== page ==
Columbia House has been around since 1955, sending records and then CDs directly to customers’ doors.
But today’s culture is filled with instant media, making Columbia House an outdated concept. The 60-year-old company filed for Chapter 11 bankruptcy this past week, citing declining revenue over the past two decades for the decision.
In 2014, Columbia House earned just $17 million, compared with peak net income of $1.4 billion in 1996.
For those not familiar with the little postcards you found in magazines, Columbia House had a complicated, and some may say, questionable, business model. It lured customers in by promising them eight or 12 CDS (or casette tapes or records) for a mere penny.
But by signing up, customers were subscribed to a multi-year contract in which they had to purchase a set number of overpriced albums before they could opt out.
To make a profit, Columbia charged close to double the average retail cost for the same piece of media.
These lofty fees, and the monthly mailings that offered only music from companies with which Columbia House had contracts, were confusing. But in a day and age before Paypal and instant media streams, some users found ways to game the system.
They would fraudulently sign up for Columbia House using false information to get their initial shipment of practically free music, and then be off the hook for the long-term contract, since the names they used didn’t exist.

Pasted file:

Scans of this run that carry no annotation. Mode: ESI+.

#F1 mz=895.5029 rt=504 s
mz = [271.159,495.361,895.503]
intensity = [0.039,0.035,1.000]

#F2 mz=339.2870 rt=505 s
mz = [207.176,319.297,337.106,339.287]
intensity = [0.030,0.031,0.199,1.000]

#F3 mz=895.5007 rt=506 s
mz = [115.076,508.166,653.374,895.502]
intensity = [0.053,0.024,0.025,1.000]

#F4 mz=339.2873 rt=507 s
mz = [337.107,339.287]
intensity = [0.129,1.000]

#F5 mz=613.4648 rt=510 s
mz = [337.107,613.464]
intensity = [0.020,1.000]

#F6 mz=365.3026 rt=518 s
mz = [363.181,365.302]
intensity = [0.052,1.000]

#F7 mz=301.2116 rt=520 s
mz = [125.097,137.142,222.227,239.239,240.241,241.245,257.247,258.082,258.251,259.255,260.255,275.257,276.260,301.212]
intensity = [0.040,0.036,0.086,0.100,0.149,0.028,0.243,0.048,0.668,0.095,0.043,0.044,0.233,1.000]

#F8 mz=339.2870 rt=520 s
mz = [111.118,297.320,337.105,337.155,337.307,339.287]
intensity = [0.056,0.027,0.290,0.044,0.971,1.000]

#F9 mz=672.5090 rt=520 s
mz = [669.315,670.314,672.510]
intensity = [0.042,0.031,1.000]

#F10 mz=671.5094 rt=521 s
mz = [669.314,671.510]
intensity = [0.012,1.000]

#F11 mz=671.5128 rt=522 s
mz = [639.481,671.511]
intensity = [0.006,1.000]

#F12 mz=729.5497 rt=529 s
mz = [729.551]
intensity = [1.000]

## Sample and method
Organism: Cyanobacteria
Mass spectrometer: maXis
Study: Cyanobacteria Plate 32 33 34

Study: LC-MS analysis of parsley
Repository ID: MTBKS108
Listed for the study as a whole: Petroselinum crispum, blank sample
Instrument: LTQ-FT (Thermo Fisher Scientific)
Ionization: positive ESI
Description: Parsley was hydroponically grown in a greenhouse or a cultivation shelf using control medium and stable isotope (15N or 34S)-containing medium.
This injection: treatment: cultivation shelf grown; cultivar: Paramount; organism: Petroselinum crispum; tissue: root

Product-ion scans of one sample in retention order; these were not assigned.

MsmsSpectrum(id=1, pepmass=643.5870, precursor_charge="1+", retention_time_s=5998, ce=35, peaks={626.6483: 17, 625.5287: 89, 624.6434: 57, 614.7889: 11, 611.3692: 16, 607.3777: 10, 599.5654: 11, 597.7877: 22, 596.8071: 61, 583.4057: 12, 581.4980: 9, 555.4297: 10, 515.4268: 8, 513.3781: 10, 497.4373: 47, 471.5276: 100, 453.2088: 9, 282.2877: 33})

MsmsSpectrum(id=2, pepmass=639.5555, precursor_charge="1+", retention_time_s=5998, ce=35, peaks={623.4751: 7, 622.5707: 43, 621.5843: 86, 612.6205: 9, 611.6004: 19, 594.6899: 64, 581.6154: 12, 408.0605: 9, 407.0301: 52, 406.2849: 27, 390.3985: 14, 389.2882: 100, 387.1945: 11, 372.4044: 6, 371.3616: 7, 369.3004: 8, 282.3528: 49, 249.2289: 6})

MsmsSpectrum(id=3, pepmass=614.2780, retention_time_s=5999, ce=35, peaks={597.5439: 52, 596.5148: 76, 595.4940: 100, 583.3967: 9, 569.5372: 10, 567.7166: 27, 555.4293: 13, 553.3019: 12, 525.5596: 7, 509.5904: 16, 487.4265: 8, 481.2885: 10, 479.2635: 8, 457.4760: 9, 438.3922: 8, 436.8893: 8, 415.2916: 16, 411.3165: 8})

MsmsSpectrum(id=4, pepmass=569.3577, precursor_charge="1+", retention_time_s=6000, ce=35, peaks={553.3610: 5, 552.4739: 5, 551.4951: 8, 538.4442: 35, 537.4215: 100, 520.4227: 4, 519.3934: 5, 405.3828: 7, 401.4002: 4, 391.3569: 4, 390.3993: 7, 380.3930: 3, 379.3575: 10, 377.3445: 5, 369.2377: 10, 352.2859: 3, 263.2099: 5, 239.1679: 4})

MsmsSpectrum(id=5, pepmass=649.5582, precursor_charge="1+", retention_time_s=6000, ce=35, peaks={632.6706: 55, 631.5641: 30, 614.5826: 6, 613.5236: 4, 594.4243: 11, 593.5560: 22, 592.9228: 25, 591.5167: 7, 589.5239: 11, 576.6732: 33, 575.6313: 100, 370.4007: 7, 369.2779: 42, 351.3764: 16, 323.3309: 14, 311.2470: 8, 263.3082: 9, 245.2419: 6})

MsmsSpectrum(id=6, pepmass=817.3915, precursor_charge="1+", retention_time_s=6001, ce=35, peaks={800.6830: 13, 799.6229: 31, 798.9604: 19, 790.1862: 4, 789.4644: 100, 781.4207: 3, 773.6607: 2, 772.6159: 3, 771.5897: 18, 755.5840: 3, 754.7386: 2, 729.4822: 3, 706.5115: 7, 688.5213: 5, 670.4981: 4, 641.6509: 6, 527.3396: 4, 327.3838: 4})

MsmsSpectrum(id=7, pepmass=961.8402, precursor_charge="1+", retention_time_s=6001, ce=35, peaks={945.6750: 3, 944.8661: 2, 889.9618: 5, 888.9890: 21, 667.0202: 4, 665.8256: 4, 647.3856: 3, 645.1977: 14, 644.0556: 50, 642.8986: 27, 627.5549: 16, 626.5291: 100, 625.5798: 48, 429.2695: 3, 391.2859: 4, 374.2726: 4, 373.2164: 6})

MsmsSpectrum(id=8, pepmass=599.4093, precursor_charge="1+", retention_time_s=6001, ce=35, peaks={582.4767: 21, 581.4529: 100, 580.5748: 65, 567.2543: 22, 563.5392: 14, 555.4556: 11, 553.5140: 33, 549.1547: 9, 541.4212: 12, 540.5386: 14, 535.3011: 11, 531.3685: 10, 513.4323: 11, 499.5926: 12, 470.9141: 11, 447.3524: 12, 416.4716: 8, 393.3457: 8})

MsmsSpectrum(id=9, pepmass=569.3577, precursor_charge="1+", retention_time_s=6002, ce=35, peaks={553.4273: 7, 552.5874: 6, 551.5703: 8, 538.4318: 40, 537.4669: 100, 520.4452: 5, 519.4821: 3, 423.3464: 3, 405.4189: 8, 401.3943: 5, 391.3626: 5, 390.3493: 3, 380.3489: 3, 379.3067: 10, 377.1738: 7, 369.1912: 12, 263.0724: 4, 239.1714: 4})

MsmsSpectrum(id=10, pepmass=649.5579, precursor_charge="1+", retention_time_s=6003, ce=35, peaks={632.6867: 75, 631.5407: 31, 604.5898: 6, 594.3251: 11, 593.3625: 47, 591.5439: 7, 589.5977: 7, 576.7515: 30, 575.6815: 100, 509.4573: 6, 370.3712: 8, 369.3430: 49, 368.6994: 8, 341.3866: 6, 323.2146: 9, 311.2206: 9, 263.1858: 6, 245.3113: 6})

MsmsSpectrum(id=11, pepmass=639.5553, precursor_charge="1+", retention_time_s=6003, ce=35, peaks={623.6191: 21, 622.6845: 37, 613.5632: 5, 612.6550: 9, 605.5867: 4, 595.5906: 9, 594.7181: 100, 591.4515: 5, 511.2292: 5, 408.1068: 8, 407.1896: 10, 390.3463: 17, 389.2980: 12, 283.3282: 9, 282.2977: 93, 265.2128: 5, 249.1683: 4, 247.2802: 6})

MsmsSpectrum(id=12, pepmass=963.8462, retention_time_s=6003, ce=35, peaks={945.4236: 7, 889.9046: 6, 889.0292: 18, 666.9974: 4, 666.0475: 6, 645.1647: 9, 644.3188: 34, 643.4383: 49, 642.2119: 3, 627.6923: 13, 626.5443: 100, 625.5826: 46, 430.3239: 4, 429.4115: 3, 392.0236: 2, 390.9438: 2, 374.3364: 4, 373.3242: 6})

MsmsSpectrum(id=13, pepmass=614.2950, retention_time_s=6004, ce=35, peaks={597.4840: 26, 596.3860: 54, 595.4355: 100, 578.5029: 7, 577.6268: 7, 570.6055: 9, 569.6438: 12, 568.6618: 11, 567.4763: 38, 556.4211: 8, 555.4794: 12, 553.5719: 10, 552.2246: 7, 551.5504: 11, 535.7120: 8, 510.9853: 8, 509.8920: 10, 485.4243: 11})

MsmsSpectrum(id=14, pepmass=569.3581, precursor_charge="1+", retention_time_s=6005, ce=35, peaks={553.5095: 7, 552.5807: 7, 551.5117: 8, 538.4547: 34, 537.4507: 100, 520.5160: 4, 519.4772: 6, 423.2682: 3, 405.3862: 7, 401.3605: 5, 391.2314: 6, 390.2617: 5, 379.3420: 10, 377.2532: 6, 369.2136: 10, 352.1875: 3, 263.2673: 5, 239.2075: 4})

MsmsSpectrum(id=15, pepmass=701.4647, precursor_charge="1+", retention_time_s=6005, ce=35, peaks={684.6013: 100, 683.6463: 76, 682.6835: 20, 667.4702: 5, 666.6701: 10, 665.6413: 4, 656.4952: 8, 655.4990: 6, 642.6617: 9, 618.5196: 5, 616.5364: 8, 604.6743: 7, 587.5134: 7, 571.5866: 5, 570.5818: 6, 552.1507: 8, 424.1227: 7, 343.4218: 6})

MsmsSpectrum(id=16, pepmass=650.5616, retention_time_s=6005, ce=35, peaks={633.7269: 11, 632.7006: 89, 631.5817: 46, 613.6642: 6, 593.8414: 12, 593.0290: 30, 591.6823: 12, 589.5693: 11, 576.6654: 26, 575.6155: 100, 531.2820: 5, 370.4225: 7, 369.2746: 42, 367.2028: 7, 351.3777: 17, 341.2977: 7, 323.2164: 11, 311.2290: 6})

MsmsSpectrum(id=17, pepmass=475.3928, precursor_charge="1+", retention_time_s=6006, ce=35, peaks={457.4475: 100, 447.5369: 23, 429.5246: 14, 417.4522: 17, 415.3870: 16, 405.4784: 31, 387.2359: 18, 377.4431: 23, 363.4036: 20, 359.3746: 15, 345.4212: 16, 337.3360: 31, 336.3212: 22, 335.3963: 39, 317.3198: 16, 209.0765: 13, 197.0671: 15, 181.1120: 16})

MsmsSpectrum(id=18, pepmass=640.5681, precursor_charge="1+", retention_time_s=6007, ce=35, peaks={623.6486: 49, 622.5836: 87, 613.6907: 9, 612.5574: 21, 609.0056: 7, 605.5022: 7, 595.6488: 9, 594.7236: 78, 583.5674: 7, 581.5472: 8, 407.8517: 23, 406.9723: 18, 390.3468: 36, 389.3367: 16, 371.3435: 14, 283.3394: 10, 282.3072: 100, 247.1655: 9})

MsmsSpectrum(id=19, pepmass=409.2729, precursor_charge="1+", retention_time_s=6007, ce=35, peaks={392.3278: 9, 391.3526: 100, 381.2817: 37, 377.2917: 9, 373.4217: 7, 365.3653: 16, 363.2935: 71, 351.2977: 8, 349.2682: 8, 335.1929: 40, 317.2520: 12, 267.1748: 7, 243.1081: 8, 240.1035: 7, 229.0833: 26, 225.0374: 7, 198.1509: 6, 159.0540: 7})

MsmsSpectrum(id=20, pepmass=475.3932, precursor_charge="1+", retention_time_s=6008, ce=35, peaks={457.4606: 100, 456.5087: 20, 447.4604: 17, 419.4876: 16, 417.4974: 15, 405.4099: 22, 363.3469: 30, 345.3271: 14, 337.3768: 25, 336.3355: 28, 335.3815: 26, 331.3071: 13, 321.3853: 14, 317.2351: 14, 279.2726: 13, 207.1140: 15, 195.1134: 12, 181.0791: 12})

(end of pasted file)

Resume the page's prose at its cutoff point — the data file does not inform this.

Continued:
In the past few years, the company has largely focused its efforts on delivering DVDs to homes, but found that owning physical copies of music and movies is becoming an increasingly outmoded phenomenon.
With the popularity of streaming services like Spotify (which had revenue above $1 billion in 2014) and Netflix (which reported $5.5 billion in revenue last year) or digital downloads via VOD, iTunes or Amazon Instant, Columbia House couldn’t compete in the marketplace.
iTunes is likely never going to offer 12 album downloads for a penny (and Taylor Swift would not be pleased if they did), but the ability to immediately access just the song that you like for $1.29 or less if you have a subscription, is much more appealing. Teens don’t have to beg their parents for money for music they don’t even really want. And there’s no long-term commitment to be concerned about.
For story ideas, see whether Columbia House had many users in your area. You can ask readers to post their memories, good and bad, of dealing with it. How popular are streaming services where you live? What are the most popular movies and recordings in your area?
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